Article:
The foregoing objects and others are accomplished in accordance with this invention by providing an electrophotographic imaging member comprising a substrate, a charge generating layer, a charge transport layer comprising charge transporting molecules dispersed in a first polymer binder, and an overcoat layer comprising a triphenyl methane molecule dispersed in a second polymer binder, said second polymer binder being soluble in a solvent in which said first polymer binder is insoluble. The device may also include any suitable optional charge blocking, adhesive and other sub layers. This electrophotographic imaging member is fabricated by forming on a charge generating layer a first coating comprising charge transporting molecules dispersed in a solution of a first polymer binder dissolved in a first solvent, drying the coating to remove the solvent to form a substantially dry charge transport layer, forming on the charge transport layer a second coating comprising triphenyl methane molecules and charge transporting molecules dispersed in a solution of a second polymer binder dissolved in a second solvent, the first polymer binder being insoluble in the second solvent, and drying the second coating to remove the second solvent to form a substantially dry overcoat layer. This electrophotographic imaging member may be utilized in an electrophotographic imaging process.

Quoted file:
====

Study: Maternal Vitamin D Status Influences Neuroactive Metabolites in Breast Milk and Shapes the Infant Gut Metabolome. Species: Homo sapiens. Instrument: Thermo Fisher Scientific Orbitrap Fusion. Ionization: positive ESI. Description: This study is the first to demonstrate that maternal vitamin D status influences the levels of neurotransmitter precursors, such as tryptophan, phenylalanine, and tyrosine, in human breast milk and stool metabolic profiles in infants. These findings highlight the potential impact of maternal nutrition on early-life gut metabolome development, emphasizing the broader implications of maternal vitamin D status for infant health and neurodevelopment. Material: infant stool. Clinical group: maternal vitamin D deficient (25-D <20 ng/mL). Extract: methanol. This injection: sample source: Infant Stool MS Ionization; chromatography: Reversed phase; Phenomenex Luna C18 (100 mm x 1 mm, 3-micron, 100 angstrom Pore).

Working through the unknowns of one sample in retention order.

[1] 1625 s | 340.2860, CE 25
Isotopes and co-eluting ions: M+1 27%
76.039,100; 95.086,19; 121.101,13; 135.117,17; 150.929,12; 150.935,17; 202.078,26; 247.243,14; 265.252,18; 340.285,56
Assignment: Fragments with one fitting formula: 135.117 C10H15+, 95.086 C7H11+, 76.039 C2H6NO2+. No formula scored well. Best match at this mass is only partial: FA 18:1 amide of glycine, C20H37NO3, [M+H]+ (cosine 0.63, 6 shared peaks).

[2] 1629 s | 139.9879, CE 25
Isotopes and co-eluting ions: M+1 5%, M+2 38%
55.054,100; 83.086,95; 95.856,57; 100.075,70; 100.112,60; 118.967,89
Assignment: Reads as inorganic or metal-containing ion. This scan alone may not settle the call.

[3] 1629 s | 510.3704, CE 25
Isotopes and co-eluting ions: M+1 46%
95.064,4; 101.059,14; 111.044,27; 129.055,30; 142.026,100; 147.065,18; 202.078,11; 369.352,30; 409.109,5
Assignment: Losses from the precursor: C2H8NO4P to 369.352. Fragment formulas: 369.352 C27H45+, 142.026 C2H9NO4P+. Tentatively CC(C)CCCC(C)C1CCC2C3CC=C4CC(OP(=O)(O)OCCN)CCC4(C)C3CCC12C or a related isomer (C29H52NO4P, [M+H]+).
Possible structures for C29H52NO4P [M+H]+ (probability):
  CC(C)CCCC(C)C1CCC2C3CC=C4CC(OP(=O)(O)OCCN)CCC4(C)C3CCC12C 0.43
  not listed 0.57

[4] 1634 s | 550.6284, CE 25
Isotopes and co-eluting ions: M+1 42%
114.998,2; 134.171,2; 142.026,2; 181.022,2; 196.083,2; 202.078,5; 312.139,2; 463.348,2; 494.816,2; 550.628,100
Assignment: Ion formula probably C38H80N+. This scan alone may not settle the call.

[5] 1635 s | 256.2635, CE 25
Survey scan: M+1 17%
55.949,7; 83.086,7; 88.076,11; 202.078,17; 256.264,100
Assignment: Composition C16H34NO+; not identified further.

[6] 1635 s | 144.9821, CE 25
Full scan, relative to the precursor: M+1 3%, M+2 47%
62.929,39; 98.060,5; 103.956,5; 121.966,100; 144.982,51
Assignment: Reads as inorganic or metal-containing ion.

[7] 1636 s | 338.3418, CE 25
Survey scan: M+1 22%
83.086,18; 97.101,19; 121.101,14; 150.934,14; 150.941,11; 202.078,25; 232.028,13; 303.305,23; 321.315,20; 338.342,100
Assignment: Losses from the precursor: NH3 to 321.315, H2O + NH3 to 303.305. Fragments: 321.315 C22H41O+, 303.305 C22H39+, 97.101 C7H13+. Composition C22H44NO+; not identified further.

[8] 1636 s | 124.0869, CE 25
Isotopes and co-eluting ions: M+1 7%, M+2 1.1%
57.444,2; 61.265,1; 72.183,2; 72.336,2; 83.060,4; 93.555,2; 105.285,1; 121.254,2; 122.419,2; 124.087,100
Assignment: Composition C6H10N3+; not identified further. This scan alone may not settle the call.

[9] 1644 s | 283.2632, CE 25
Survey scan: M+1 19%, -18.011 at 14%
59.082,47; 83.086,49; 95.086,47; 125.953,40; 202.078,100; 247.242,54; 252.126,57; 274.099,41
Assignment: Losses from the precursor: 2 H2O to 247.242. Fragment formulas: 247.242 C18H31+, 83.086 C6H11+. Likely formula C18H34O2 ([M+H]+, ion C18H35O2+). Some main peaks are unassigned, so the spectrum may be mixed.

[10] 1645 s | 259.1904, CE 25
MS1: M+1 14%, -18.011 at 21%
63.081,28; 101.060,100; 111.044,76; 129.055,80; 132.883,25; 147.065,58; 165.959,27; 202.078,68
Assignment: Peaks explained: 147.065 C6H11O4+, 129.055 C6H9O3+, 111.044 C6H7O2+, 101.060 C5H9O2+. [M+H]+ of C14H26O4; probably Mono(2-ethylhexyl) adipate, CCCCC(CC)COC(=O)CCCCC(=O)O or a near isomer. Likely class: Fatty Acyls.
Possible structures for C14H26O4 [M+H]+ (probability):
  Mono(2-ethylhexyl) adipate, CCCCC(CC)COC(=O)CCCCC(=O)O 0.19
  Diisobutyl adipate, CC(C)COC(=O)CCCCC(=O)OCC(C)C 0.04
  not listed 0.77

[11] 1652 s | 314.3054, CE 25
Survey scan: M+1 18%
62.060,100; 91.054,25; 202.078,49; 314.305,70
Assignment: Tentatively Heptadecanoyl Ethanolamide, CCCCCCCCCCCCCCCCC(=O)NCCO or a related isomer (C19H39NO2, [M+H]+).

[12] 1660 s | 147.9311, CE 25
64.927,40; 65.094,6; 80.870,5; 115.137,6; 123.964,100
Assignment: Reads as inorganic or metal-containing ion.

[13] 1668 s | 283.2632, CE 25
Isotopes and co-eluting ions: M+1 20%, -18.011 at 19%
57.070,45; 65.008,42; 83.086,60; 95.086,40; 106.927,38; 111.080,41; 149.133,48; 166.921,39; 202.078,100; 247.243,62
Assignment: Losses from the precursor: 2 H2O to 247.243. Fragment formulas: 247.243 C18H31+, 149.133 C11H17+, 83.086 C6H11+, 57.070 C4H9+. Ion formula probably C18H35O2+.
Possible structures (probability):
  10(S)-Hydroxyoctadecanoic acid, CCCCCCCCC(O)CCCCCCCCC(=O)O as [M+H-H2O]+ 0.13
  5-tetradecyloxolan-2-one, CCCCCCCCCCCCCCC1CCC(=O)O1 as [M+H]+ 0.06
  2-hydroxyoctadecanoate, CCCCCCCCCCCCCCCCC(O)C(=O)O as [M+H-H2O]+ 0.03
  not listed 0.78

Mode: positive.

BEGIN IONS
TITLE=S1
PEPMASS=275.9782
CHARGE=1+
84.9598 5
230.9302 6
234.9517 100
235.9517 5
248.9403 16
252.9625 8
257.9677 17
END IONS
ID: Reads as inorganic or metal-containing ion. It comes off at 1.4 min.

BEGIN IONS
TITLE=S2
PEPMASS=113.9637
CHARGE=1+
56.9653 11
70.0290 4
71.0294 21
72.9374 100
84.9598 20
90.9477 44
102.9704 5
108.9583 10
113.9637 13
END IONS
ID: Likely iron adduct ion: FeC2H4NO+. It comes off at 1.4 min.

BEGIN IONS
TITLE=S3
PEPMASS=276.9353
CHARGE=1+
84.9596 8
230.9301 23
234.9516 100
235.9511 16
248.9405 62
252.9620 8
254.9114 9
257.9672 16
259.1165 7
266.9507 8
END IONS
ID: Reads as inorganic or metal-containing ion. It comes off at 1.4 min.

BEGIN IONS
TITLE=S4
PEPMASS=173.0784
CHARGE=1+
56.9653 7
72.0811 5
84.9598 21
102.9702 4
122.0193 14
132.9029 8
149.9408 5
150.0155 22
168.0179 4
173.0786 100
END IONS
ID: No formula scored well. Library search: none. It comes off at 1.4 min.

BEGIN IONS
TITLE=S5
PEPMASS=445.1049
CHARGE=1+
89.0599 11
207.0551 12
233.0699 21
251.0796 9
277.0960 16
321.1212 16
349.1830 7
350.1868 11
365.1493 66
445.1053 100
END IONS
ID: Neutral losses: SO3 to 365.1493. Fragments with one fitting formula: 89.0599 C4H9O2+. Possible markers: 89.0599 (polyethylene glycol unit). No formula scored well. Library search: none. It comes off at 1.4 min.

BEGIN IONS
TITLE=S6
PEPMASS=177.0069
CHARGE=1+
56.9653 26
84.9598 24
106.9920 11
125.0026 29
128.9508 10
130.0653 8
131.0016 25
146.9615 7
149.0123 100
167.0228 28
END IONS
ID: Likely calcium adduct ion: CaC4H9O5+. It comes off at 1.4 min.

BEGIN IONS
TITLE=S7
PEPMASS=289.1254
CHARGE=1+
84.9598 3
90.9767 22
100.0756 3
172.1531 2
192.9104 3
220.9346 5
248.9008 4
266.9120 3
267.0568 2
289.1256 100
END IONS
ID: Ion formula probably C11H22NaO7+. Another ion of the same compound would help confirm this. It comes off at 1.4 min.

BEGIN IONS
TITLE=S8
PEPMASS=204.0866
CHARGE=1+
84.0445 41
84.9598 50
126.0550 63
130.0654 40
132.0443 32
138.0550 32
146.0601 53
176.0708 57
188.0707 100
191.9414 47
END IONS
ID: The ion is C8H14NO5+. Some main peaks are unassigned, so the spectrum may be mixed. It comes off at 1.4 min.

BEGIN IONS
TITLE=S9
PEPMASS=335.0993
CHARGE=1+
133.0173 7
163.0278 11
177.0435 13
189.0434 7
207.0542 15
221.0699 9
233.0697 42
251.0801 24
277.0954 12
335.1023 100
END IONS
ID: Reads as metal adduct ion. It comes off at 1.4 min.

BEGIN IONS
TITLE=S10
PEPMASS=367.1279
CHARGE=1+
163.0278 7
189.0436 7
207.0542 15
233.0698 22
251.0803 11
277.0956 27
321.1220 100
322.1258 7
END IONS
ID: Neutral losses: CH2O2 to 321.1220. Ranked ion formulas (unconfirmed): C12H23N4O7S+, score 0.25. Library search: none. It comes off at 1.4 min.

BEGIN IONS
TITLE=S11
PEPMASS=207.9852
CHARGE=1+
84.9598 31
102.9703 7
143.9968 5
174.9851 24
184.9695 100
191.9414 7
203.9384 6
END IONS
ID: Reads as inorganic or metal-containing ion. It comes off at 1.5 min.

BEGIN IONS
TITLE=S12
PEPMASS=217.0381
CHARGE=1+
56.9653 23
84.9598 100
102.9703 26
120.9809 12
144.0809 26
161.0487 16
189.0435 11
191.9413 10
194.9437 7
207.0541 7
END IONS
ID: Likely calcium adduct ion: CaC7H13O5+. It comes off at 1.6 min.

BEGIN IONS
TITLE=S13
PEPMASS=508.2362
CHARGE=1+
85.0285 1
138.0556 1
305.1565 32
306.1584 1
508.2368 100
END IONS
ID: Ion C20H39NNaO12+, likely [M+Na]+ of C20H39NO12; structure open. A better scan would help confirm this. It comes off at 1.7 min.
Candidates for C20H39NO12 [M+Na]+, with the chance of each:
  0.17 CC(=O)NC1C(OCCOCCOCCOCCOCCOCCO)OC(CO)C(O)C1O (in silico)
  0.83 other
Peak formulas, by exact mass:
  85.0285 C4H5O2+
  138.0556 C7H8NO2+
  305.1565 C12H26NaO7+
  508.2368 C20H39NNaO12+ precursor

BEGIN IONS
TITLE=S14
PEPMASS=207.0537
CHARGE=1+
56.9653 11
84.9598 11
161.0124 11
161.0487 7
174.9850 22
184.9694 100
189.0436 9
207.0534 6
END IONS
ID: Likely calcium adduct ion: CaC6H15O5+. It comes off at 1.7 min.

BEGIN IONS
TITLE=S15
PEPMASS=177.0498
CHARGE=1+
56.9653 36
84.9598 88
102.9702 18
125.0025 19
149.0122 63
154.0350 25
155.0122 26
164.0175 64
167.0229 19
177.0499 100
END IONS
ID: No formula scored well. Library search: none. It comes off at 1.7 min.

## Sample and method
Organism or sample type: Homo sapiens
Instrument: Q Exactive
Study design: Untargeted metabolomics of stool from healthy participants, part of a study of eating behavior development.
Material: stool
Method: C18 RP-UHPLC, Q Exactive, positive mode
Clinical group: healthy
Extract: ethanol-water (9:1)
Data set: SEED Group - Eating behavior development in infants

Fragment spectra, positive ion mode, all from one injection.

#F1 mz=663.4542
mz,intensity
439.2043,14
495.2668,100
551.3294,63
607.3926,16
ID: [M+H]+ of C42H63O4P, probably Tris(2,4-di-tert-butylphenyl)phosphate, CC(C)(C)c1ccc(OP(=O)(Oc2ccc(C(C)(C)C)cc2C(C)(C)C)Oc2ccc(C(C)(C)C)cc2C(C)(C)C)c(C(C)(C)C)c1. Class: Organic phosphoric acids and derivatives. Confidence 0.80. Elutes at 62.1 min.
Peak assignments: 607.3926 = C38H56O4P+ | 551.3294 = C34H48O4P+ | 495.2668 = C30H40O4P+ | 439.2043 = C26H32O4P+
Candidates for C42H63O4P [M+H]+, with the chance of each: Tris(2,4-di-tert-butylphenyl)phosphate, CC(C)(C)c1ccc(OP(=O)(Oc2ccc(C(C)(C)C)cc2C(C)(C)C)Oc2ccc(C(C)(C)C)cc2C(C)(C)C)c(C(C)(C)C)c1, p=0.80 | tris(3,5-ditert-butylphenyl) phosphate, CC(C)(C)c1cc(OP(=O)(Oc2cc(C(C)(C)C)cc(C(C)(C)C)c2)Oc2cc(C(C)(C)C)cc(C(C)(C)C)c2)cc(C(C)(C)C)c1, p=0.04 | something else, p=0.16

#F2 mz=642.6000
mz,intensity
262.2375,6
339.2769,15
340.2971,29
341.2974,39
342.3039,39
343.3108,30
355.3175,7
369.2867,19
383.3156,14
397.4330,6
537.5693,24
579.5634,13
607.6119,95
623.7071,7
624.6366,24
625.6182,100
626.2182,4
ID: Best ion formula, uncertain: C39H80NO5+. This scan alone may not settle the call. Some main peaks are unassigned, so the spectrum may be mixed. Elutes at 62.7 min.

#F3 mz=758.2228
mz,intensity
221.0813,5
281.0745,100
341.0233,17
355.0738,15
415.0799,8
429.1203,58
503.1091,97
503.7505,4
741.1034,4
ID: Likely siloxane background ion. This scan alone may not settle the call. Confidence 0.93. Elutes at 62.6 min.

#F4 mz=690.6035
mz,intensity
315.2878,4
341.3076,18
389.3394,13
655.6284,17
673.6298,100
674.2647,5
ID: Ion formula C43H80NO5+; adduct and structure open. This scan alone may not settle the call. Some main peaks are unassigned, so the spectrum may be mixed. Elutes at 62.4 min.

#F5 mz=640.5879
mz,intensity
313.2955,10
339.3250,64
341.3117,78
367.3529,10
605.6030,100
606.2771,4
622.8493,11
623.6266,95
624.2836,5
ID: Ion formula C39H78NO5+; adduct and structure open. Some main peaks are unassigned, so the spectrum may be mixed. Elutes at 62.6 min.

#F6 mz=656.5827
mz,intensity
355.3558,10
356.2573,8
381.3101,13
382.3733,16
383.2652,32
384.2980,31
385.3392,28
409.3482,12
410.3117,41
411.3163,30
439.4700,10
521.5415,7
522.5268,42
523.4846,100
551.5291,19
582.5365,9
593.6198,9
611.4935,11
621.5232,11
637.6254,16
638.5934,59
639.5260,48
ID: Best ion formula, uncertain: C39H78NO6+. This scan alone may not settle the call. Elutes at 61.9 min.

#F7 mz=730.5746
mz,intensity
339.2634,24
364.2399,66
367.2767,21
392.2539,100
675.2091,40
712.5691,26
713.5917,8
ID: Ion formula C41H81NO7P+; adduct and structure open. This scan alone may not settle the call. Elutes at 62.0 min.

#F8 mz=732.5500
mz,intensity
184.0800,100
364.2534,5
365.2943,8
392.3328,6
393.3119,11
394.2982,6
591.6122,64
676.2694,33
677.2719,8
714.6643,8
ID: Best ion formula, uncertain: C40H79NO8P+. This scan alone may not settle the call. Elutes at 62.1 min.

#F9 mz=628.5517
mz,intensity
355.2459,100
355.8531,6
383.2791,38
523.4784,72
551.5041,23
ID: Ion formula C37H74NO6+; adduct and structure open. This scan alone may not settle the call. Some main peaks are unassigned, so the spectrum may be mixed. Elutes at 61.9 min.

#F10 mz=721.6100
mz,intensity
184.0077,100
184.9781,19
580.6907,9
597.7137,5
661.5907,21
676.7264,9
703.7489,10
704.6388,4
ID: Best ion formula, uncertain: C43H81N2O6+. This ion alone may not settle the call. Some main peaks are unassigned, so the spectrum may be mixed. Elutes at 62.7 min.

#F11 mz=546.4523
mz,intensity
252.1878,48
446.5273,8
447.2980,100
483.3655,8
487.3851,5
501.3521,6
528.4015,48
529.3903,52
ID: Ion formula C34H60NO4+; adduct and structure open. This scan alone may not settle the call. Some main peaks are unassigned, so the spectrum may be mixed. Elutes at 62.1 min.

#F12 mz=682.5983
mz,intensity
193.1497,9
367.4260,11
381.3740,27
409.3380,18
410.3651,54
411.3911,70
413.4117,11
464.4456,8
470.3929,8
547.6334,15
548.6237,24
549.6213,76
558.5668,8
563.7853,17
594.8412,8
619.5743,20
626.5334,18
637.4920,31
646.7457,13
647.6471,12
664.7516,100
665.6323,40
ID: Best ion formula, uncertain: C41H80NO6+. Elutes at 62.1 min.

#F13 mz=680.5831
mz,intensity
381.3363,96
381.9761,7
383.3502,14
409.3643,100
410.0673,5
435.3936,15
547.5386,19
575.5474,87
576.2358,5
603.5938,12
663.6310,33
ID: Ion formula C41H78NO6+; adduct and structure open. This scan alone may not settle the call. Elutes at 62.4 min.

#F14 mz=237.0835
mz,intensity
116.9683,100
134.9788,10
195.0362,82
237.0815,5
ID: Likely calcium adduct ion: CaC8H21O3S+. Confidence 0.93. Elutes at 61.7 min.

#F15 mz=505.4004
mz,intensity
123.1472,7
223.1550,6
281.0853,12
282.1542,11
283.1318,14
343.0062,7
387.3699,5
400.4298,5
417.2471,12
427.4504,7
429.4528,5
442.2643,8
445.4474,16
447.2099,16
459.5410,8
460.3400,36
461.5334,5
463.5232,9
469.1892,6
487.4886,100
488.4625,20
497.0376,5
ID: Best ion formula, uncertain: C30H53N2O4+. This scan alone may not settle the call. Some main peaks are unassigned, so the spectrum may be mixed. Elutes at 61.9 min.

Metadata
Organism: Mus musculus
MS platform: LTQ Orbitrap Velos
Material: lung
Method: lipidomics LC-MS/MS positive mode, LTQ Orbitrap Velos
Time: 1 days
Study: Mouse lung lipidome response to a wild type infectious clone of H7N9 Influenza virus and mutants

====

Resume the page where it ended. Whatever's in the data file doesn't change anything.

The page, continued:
Electrophotographic imaging members are well known in the art. Electrophotographic imaging members may be prepared by any suitable technique. Typically, a flexible or rigid substrate is provided with an electrically conductive surface. A charge generating layer is then applied to the electrically conductive surface. A charge blocking layer may optionally be applied to the electrically conductive surface prior to the application of a charge generating layer. If desired, an adhesive layer may be utilized between the charge blocking layer and the charge generating layer. Usually the charge generation layer is applied onto the blocking layer and a charge transport layer is formed on the charge generation layer. This structure may have the charge generation layer on top of or below the charge transport layer.

The substrate may be opaque or substantially transparent and may comprise any suitable material having the required mechanical properties. Accordingly, the substrate may comprise a layer of an electrically non-conductive or conductive material such as an inorganic or an organic composition. As electrically non-conducting materials there may be employed various resins known for this purpose including polyesters, polycarbonates, polyamides, polyurethanes, and the like which are flexible as thin webs. An electrically conducting substrate may be any metal, for example, aluminum, nickel, steel, copper, and the like or a polymeric material, as described above, filled with an electrically conducting substance, such as carbon, metallic powder, and the like or an organic electrically conducting material. The electrically insulating or conductive substrate may be in the form of an endless flexible belt, a web, a rigid cylinder, a sheet and the like.

The thickness of the substrate layer depends on numerous factors, including strength desired and economical considerations. Thus, for a drum, this layer may be of substantial thickness of, for example, up to many centimeters or of a minimum thickness of less than a millimeter. Similarly, a flexible belt may be of substantial thickness, for example, about 250 micrometers, or of minimum thickness less than 50 micrometers, provided there are no adverse effects on the final electrophotographic device.